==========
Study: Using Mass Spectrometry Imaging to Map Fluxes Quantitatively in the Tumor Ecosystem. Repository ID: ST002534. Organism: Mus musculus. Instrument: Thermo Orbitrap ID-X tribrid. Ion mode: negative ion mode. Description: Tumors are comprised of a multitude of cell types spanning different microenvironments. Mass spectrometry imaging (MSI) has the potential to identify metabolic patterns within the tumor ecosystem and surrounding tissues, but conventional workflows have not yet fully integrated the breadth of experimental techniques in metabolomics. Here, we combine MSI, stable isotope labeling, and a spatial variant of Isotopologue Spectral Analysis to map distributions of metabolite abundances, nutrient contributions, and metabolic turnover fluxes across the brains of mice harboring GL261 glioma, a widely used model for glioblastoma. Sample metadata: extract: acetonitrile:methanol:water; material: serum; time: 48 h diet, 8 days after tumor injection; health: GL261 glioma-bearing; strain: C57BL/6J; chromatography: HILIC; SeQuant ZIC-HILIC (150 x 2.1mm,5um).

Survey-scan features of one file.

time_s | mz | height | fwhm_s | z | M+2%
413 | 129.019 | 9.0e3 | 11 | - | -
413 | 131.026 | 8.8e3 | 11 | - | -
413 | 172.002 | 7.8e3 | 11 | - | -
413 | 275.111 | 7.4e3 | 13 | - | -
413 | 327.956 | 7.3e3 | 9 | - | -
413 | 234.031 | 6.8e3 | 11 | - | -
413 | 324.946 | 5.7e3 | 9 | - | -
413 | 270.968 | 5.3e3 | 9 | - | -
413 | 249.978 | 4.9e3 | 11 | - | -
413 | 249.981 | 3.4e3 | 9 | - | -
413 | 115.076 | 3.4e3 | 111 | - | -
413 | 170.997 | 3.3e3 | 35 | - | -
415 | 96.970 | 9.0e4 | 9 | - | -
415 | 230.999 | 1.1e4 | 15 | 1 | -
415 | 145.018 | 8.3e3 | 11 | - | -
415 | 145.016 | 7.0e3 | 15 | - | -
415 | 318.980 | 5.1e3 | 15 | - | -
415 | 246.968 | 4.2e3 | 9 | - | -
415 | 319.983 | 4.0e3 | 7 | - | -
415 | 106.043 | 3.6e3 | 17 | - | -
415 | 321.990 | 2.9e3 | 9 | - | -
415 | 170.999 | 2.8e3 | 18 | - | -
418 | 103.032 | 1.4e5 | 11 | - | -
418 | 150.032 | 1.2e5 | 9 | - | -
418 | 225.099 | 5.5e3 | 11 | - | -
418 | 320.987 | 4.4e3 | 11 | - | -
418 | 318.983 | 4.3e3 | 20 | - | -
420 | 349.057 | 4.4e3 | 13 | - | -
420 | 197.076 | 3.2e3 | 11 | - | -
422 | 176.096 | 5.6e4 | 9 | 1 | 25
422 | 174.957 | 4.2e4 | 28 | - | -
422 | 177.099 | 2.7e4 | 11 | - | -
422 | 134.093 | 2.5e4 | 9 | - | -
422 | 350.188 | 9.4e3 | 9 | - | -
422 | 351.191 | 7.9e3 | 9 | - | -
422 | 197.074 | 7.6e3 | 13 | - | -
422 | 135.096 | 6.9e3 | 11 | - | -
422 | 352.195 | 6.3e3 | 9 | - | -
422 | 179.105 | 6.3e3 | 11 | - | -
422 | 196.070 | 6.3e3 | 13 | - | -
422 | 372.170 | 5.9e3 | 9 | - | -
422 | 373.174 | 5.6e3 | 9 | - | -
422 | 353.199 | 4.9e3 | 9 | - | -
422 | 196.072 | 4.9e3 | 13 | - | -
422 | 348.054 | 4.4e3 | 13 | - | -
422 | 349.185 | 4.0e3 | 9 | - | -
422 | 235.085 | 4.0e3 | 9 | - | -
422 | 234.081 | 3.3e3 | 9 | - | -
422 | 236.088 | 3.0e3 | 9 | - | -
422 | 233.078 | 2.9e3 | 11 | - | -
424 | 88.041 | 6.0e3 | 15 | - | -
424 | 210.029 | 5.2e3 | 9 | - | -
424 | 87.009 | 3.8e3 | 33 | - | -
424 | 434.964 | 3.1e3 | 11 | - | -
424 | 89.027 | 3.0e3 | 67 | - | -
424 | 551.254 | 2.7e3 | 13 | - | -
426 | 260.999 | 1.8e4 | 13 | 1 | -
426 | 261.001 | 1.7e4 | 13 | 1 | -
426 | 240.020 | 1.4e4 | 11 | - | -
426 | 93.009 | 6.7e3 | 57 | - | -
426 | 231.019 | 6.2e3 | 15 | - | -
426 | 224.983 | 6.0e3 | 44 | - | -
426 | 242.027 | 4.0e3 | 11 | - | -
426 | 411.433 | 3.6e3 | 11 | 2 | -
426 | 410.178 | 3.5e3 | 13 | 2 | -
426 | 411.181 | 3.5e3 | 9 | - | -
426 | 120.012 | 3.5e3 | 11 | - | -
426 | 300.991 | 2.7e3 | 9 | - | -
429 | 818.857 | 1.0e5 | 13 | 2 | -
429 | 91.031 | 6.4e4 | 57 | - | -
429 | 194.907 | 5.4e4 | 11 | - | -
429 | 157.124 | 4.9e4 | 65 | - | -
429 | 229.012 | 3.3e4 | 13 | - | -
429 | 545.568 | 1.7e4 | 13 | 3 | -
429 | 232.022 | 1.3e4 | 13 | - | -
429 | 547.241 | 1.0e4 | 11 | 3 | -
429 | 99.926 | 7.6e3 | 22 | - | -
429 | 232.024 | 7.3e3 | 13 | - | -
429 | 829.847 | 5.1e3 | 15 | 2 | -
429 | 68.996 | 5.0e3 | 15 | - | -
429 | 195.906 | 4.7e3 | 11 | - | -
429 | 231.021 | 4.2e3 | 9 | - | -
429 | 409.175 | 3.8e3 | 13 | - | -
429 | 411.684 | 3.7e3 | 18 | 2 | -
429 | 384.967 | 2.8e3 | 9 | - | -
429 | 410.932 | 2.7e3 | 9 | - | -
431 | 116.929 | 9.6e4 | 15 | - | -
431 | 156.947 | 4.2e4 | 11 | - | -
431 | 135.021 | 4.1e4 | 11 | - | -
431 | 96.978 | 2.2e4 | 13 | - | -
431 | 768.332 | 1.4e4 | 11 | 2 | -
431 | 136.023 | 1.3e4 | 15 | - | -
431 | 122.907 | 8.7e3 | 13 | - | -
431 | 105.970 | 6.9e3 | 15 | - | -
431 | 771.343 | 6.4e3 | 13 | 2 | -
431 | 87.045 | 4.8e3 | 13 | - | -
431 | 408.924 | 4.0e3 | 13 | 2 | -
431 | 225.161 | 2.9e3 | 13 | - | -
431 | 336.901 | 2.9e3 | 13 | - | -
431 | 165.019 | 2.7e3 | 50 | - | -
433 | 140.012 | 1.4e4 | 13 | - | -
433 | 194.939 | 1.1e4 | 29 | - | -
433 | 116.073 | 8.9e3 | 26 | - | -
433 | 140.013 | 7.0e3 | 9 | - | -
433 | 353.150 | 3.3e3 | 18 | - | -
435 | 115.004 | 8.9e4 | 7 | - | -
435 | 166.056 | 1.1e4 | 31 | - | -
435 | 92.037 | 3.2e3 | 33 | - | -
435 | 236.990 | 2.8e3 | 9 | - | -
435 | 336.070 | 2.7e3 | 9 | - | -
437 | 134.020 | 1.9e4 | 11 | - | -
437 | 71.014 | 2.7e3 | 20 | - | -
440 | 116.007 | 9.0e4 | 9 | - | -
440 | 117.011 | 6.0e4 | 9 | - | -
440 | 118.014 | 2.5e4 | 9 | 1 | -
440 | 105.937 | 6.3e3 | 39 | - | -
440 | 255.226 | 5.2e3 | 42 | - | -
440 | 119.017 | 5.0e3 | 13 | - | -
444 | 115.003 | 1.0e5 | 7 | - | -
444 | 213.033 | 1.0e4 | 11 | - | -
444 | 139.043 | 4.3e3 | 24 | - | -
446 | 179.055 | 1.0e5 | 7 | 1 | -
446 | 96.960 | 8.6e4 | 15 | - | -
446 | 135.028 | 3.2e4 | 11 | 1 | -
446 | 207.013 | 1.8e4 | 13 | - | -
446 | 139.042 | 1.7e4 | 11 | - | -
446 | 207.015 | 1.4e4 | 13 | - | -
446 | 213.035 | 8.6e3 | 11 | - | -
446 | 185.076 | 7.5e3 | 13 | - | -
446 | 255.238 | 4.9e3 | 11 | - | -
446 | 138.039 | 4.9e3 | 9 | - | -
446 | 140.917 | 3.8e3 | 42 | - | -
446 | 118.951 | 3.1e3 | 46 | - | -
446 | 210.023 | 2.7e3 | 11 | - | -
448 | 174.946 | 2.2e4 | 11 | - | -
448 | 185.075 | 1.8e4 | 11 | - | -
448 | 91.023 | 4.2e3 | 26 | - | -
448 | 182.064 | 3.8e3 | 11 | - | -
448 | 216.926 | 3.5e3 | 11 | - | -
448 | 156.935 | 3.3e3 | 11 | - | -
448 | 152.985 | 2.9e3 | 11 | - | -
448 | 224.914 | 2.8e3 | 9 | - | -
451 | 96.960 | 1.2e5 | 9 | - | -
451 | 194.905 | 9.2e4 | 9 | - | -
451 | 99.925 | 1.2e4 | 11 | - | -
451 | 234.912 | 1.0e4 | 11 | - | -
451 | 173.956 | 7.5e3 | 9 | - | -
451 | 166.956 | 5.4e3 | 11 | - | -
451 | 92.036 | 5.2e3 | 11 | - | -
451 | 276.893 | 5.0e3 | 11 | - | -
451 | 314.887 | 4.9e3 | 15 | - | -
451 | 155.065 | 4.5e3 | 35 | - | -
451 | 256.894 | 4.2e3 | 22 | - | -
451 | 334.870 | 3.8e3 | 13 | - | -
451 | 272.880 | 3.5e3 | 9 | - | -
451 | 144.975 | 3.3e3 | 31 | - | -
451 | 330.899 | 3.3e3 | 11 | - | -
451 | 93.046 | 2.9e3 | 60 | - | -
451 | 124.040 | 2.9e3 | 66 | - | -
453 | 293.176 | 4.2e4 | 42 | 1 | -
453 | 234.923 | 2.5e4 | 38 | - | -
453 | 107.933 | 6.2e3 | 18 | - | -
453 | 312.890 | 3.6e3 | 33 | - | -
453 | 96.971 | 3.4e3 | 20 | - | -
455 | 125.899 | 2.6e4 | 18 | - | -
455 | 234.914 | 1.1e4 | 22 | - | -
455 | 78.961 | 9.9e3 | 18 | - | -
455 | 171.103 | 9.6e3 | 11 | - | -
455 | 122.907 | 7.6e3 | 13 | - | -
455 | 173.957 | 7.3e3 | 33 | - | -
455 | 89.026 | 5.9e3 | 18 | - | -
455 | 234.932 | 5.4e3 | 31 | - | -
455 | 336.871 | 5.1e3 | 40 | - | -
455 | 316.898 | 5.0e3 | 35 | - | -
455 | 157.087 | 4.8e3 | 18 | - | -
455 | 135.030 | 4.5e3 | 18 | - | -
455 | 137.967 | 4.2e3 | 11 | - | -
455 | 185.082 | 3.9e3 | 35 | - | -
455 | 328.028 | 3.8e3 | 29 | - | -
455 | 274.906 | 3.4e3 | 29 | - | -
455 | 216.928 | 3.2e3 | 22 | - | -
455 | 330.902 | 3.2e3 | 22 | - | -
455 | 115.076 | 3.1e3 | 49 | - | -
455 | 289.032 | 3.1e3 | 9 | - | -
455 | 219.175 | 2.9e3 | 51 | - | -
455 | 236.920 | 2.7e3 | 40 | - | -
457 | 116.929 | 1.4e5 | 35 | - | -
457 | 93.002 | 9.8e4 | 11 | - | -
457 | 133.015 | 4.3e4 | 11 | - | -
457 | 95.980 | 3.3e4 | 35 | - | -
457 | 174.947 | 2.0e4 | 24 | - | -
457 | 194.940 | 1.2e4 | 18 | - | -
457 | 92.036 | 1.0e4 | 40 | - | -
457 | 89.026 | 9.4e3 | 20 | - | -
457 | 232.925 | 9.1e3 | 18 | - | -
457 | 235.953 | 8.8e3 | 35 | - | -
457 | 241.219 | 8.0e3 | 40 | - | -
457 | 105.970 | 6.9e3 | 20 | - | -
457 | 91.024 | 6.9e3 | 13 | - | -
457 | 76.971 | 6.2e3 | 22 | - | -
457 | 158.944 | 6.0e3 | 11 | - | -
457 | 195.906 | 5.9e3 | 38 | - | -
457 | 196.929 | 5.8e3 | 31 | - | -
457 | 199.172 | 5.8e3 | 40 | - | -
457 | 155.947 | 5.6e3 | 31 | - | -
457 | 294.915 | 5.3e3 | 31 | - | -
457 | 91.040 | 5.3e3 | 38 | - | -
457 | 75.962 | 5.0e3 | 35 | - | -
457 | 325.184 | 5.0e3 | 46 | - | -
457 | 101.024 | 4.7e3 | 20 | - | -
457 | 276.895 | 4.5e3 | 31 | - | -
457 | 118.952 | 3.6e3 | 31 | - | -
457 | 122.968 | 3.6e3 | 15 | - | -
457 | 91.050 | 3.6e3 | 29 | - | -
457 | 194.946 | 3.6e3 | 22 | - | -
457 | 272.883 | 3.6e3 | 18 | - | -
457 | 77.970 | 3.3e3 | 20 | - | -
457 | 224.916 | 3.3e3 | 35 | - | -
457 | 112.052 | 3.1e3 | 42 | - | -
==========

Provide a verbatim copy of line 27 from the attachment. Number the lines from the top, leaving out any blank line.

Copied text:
418 | 150.032 | 1.2e5 | 9 | - | -